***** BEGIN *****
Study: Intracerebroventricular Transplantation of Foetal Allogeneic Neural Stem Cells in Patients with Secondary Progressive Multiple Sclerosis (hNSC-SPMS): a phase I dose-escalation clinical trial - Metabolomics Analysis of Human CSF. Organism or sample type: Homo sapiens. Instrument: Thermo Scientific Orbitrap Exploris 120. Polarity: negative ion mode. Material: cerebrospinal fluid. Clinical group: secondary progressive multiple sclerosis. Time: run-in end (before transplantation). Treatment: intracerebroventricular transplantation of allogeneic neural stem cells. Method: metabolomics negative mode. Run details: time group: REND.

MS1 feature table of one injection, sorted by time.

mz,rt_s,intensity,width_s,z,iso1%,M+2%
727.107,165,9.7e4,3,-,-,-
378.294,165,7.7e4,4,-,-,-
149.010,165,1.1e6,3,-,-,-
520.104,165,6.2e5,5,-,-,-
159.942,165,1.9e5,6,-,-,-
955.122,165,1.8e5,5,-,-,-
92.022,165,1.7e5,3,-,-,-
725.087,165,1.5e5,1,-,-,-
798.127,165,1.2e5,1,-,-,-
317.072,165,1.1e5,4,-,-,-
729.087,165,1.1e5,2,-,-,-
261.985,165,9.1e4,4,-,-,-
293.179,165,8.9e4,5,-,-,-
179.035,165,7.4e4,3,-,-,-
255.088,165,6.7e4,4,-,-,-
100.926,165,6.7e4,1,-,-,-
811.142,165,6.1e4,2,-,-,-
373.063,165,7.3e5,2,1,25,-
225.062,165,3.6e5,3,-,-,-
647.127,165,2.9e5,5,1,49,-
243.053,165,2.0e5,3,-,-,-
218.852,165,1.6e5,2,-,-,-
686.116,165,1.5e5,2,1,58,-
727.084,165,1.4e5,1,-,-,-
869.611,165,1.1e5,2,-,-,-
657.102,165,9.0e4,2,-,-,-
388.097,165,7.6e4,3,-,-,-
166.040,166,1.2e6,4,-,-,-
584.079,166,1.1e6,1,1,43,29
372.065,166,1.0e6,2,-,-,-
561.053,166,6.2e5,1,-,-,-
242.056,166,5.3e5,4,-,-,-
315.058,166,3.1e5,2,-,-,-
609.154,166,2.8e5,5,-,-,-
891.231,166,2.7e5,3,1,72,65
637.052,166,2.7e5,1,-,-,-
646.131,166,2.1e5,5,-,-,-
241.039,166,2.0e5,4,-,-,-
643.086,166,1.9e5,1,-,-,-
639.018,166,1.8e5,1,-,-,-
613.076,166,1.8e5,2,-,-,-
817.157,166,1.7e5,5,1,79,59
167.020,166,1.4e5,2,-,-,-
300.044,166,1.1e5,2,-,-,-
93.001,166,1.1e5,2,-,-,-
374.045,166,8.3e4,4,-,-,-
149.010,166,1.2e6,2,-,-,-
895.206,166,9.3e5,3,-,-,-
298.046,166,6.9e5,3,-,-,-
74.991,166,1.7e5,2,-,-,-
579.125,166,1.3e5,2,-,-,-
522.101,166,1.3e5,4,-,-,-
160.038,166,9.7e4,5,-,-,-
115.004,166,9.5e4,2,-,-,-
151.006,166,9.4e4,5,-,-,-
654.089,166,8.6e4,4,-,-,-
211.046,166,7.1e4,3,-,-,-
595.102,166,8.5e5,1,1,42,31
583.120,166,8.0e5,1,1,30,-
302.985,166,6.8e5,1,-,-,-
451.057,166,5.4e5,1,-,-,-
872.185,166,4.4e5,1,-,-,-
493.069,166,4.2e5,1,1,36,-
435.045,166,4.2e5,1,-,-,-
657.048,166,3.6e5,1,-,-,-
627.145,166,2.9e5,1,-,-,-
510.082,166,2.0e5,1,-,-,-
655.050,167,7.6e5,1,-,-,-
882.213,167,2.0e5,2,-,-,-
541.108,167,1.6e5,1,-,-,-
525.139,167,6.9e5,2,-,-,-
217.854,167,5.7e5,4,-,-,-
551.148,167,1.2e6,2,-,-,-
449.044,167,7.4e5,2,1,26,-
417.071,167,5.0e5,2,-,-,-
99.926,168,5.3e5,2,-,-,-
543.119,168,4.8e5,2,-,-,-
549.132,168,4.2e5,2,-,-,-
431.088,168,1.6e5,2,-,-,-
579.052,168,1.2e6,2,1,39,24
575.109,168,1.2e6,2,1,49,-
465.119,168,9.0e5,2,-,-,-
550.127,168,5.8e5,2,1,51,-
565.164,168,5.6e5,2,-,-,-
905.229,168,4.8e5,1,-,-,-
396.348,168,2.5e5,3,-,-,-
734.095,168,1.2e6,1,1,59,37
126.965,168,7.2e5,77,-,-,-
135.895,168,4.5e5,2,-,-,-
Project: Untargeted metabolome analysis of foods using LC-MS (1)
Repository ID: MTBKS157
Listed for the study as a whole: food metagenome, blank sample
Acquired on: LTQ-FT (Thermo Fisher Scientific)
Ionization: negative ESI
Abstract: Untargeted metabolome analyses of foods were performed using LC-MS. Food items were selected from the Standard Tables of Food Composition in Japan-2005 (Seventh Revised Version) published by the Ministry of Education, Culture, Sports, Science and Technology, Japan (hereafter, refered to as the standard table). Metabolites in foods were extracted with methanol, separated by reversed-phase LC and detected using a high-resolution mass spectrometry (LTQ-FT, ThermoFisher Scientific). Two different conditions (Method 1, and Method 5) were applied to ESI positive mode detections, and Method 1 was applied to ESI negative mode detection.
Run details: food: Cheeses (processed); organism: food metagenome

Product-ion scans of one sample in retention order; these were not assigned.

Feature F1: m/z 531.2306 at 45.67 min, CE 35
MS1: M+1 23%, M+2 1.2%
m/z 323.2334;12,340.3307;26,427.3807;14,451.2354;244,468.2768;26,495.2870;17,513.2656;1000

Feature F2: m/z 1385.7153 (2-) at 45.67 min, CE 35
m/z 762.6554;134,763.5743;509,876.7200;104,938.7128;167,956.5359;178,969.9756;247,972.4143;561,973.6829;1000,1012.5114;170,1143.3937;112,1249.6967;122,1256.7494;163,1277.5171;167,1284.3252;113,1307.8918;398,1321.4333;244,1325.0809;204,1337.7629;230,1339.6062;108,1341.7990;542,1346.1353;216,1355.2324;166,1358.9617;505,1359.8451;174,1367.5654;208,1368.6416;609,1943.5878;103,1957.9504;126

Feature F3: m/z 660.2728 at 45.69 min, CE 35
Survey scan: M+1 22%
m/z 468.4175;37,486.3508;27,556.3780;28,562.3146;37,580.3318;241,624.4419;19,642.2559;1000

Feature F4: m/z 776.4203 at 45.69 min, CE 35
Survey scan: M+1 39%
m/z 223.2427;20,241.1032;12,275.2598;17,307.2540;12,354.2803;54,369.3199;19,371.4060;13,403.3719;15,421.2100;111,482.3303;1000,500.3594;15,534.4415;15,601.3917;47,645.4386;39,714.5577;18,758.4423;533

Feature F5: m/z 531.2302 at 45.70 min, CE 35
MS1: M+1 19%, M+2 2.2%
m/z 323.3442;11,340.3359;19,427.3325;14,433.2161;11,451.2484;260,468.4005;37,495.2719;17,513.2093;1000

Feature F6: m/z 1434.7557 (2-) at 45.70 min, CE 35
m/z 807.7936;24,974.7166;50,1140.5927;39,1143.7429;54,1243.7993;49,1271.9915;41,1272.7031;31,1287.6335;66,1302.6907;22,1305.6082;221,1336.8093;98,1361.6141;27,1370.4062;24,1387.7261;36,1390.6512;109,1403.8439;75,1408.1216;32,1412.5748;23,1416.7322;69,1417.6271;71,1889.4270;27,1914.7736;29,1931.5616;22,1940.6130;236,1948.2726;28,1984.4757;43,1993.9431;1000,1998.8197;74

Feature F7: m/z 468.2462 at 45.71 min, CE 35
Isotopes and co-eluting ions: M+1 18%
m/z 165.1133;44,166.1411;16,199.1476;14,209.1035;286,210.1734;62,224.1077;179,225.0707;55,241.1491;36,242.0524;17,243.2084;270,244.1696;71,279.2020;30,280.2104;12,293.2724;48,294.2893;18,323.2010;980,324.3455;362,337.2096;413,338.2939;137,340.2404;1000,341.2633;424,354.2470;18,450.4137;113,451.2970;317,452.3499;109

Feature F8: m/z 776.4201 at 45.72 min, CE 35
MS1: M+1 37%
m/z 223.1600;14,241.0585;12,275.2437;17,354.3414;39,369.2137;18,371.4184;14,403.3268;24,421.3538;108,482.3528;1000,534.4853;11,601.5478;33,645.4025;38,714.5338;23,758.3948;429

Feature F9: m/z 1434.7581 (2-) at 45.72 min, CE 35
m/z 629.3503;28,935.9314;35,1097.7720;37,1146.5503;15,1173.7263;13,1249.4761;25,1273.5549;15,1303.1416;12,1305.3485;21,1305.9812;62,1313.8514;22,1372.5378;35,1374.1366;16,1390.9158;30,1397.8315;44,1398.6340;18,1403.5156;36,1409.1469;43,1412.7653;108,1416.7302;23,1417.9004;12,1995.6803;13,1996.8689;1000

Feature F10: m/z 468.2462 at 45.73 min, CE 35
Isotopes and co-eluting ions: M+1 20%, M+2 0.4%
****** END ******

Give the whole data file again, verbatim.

Study: Intracerebroventricular Transplantation of Foetal Allogeneic Neural Stem Cells in Patients with Secondary Progressive Multiple Sclerosis (hNSC-SPMS): a phase I dose-escalation clinical trial - Metabolomics Analysis of Human CSF. Organism or sample type: Homo sapiens. Instrument: Thermo Scientific Orbitrap Exploris 120. Polarity: negative ion mode. Material: cerebrospinal fluid. Clinical group: secondary progressive multiple sclerosis. Time: run-in end (before transplantation). Treatment: intracerebroventricular transplantation of allogeneic neural stem cells. Method: metabolomics negative mode. Run details: time group: REND.

MS1 feature table of one injection, sorted by time.

mz,rt_s,intensity,width_s,z,iso1%,M+2%
727.107,165,9.7e4,3,-,-,-
378.294,165,7.7e4,4,-,-,-
149.010,165,1.1e6,3,-,-,-
520.104,165,6.2e5,5,-,-,-
159.942,165,1.9e5,6,-,-,-
955.122,165,1.8e5,5,-,-,-
92.022,165,1.7e5,3,-,-,-
725.087,165,1.5e5,1,-,-,-
798.127,165,1.2e5,1,-,-,-
317.072,165,1.1e5,4,-,-,-
729.087,165,1.1e5,2,-,-,-
261.985,165,9.1e4,4,-,-,-
293.179,165,8.9e4,5,-,-,-
179.035,165,7.4e4,3,-,-,-
255.088,165,6.7e4,4,-,-,-
100.926,165,6.7e4,1,-,-,-
811.142,165,6.1e4,2,-,-,-
373.063,165,7.3e5,2,1,25,-
225.062,165,3.6e5,3,-,-,-
647.127,165,2.9e5,5,1,49,-
243.053,165,2.0e5,3,-,-,-
218.852,165,1.6e5,2,-,-,-
686.116,165,1.5e5,2,1,58,-
727.084,165,1.4e5,1,-,-,-
869.611,165,1.1e5,2,-,-,-
657.102,165,9.0e4,2,-,-,-
388.097,165,7.6e4,3,-,-,-
166.040,166,1.2e6,4,-,-,-
584.079,166,1.1e6,1,1,43,29
372.065,166,1.0e6,2,-,-,-
561.053,166,6.2e5,1,-,-,-
242.056,166,5.3e5,4,-,-,-
315.058,166,3.1e5,2,-,-,-
609.154,166,2.8e5,5,-,-,-
891.231,166,2.7e5,3,1,72,65
637.052,166,2.7e5,1,-,-,-
646.131,166,2.1e5,5,-,-,-
241.039,166,2.0e5,4,-,-,-
643.086,166,1.9e5,1,-,-,-
639.018,166,1.8e5,1,-,-,-
613.076,166,1.8e5,2,-,-,-
817.157,166,1.7e5,5,1,79,59
167.020,166,1.4e5,2,-,-,-
300.044,166,1.1e5,2,-,-,-
93.001,166,1.1e5,2,-,-,-
374.045,166,8.3e4,4,-,-,-
149.010,166,1.2e6,2,-,-,-
895.206,166,9.3e5,3,-,-,-
298.046,166,6.9e5,3,-,-,-
74.991,166,1.7e5,2,-,-,-
579.125,166,1.3e5,2,-,-,-
522.101,166,1.3e5,4,-,-,-
160.038,166,9.7e4,5,-,-,-
115.004,166,9.5e4,2,-,-,-
151.006,166,9.4e4,5,-,-,-
654.089,166,8.6e4,4,-,-,-
211.046,166,7.1e4,3,-,-,-
595.102,166,8.5e5,1,1,42,31
583.120,166,8.0e5,1,1,30,-
302.985,166,6.8e5,1,-,-,-
451.057,166,5.4e5,1,-,-,-
872.185,166,4.4e5,1,-,-,-
493.069,166,4.2e5,1,1,36,-
435.045,166,4.2e5,1,-,-,-
657.048,166,3.6e5,1,-,-,-
627.145,166,2.9e5,1,-,-,-
510.082,166,2.0e5,1,-,-,-
655.050,167,7.6e5,1,-,-,-
882.213,167,2.0e5,2,-,-,-
541.108,167,1.6e5,1,-,-,-
525.139,167,6.9e5,2,-,-,-
217.854,167,5.7e5,4,-,-,-
551.148,167,1.2e6,2,-,-,-
449.044,167,7.4e5,2,1,26,-
417.071,167,5.0e5,2,-,-,-
99.926,168,5.3e5,2,-,-,-
543.119,168,4.8e5,2,-,-,-
549.132,168,4.2e5,2,-,-,-
431.088,168,1.6e5,2,-,-,-
579.052,168,1.2e6,2,1,39,24
575.109,168,1.2e6,2,1,49,-
465.119,168,9.0e5,2,-,-,-
550.127,168,5.8e5,2,1,51,-
565.164,168,5.6e5,2,-,-,-
905.229,168,4.8e5,1,-,-,-
396.348,168,2.5e5,3,-,-,-
734.095,168,1.2e6,1,1,59,37
126.965,168,7.2e5,77,-,-,-
135.895,168,4.5e5,2,-,-,-
Project: Untargeted metabolome analysis of foods using LC-MS (1)
Repository ID: MTBKS157
Listed for the study as a whole: food metagenome, blank sample
Acquired on: LTQ-FT (Thermo Fisher Scientific)
Ionization: negative ESI
Abstract: Untargeted metabolome analyses of foods were performed using LC-MS. Food items were selected from the Standard Tables of Food Composition in Japan-2005 (Seventh Revised Version) published by the Ministry of Education, Culture, Sports, Science and Technology, Japan (hereafter, refered to as the standard table). Metabolites in foods were extracted with methanol, separated by reversed-phase LC and detected using a high-resolution mass spectrometry (LTQ-FT, ThermoFisher Scientific). Two different conditions (Method 1, and Method 5) were applied to ESI positive mode detections, and Method 1 was applied to ESI negative mode detection.
Run details: food: Cheeses (processed); organism: food metagenome

Product-ion scans of one sample in retention order; these were not assigned.

Feature F1: m/z 531.2306 at 45.67 min, CE 35
MS1: M+1 23%, M+2 1.2%
m/z 323.2334;12,340.3307;26,427.3807;14,451.2354;244,468.2768;26,495.2870;17,513.2656;1000

Feature F2: m/z 1385.7153 (2-) at 45.67 min, CE 35
m/z 762.6554;134,763.5743;509,876.7200;104,938.7128;167,956.5359;178,969.9756;247,972.4143;561,973.6829;1000,1012.5114;170,1143.3937;112,1249.6967;122,1256.7494;163,1277.5171;167,1284.3252;113,1307.8918;398,1321.4333;244,1325.0809;204,1337.7629;230,1339.6062;108,1341.7990;542,1346.1353;216,1355.2324;166,1358.9617;505,1359.8451;174,1367.5654;208,1368.6416;609,1943.5878;103,1957.9504;126

Feature F3: m/z 660.2728 at 45.69 min, CE 35
Survey scan: M+1 22%
m/z 468.4175;37,486.3508;27,556.3780;28,562.3146;37,580.3318;241,624.4419;19,642.2559;1000

Feature F4: m/z 776.4203 at 45.69 min, CE 35
Survey scan: M+1 39%
m/z 223.2427;20,241.1032;12,275.2598;17,307.2540;12,354.2803;54,369.3199;19,371.4060;13,403.3719;15,421.2100;111,482.3303;1000,500.3594;15,534.4415;15,601.3917;47,645.4386;39,714.5577;18,758.4423;533

Feature F5: m/z 531.2302 at 45.70 min, CE 35
MS1: M+1 19%, M+2 2.2%
m/z 323.3442;11,340.3359;19,427.3325;14,433.2161;11,451.2484;260,468.4005;37,495.2719;17,513.2093;1000

Feature F6: m/z 1434.7557 (2-) at 45.70 min, CE 35
m/z 807.7936;24,974.7166;50,1140.5927;39,1143.7429;54,1243.7993;49,1271.9915;41,1272.7031;31,1287.6335;66,1302.6907;22,1305.6082;221,1336.8093;98,1361.6141;27,1370.4062;24,1387.7261;36,1390.6512;109,1403.8439;75,1408.1216;32,1412.5748;23,1416.7322;69,1417.6271;71,1889.4270;27,1914.7736;29,1931.5616;22,1940.6130;236,1948.2726;28,1984.4757;43,1993.9431;1000,1998.8197;74

Feature F7: m/z 468.2462 at 45.71 min, CE 35
Isotopes and co-eluting ions: M+1 18%
m/z 165.1133;44,166.1411;16,199.1476;14,209.1035;286,210.1734;62,224.1077;179,225.0707;55,241.1491;36,242.0524;17,243.2084;270,244.1696;71,279.2020;30,280.2104;12,293.2724;48,294.2893;18,323.2010;980,324.3455;362,337.2096;413,338.2939;137,340.2404;1000,341.2633;424,354.2470;18,450.4137;113,451.2970;317,452.3499;109

Feature F8: m/z 776.4201 at 45.72 min, CE 35
MS1: M+1 37%
m/z 223.1600;14,241.0585;12,275.2437;17,354.3414;39,369.2137;18,371.4184;14,403.3268;24,421.3538;108,482.3528;1000,534.4853;11,601.5478;33,645.4025;38,714.5338;23,758.3948;429

Feature F9: m/z 1434.7581 (2-) at 45.72 min, CE 35
m/z 629.3503;28,935.9314;35,1097.7720;37,1146.5503;15,1173.7263;13,1249.4761;25,1273.5549;15,1303.1416;12,1305.3485;21,1305.9812;62,1313.8514;22,1372.5378;35,1374.1366;16,1390.9158;30,1397.8315;44,1398.6340;18,1403.5156;36,1409.1469;43,1412.7653;108,1416.7302;23,1417.9004;12,1995.6803;13,1996.8689;1000

Feature F10: m/z 468.2462 at 45.73 min, CE 35
Isotopes and co-eluting ions: M+1 20%, M+2 0.4%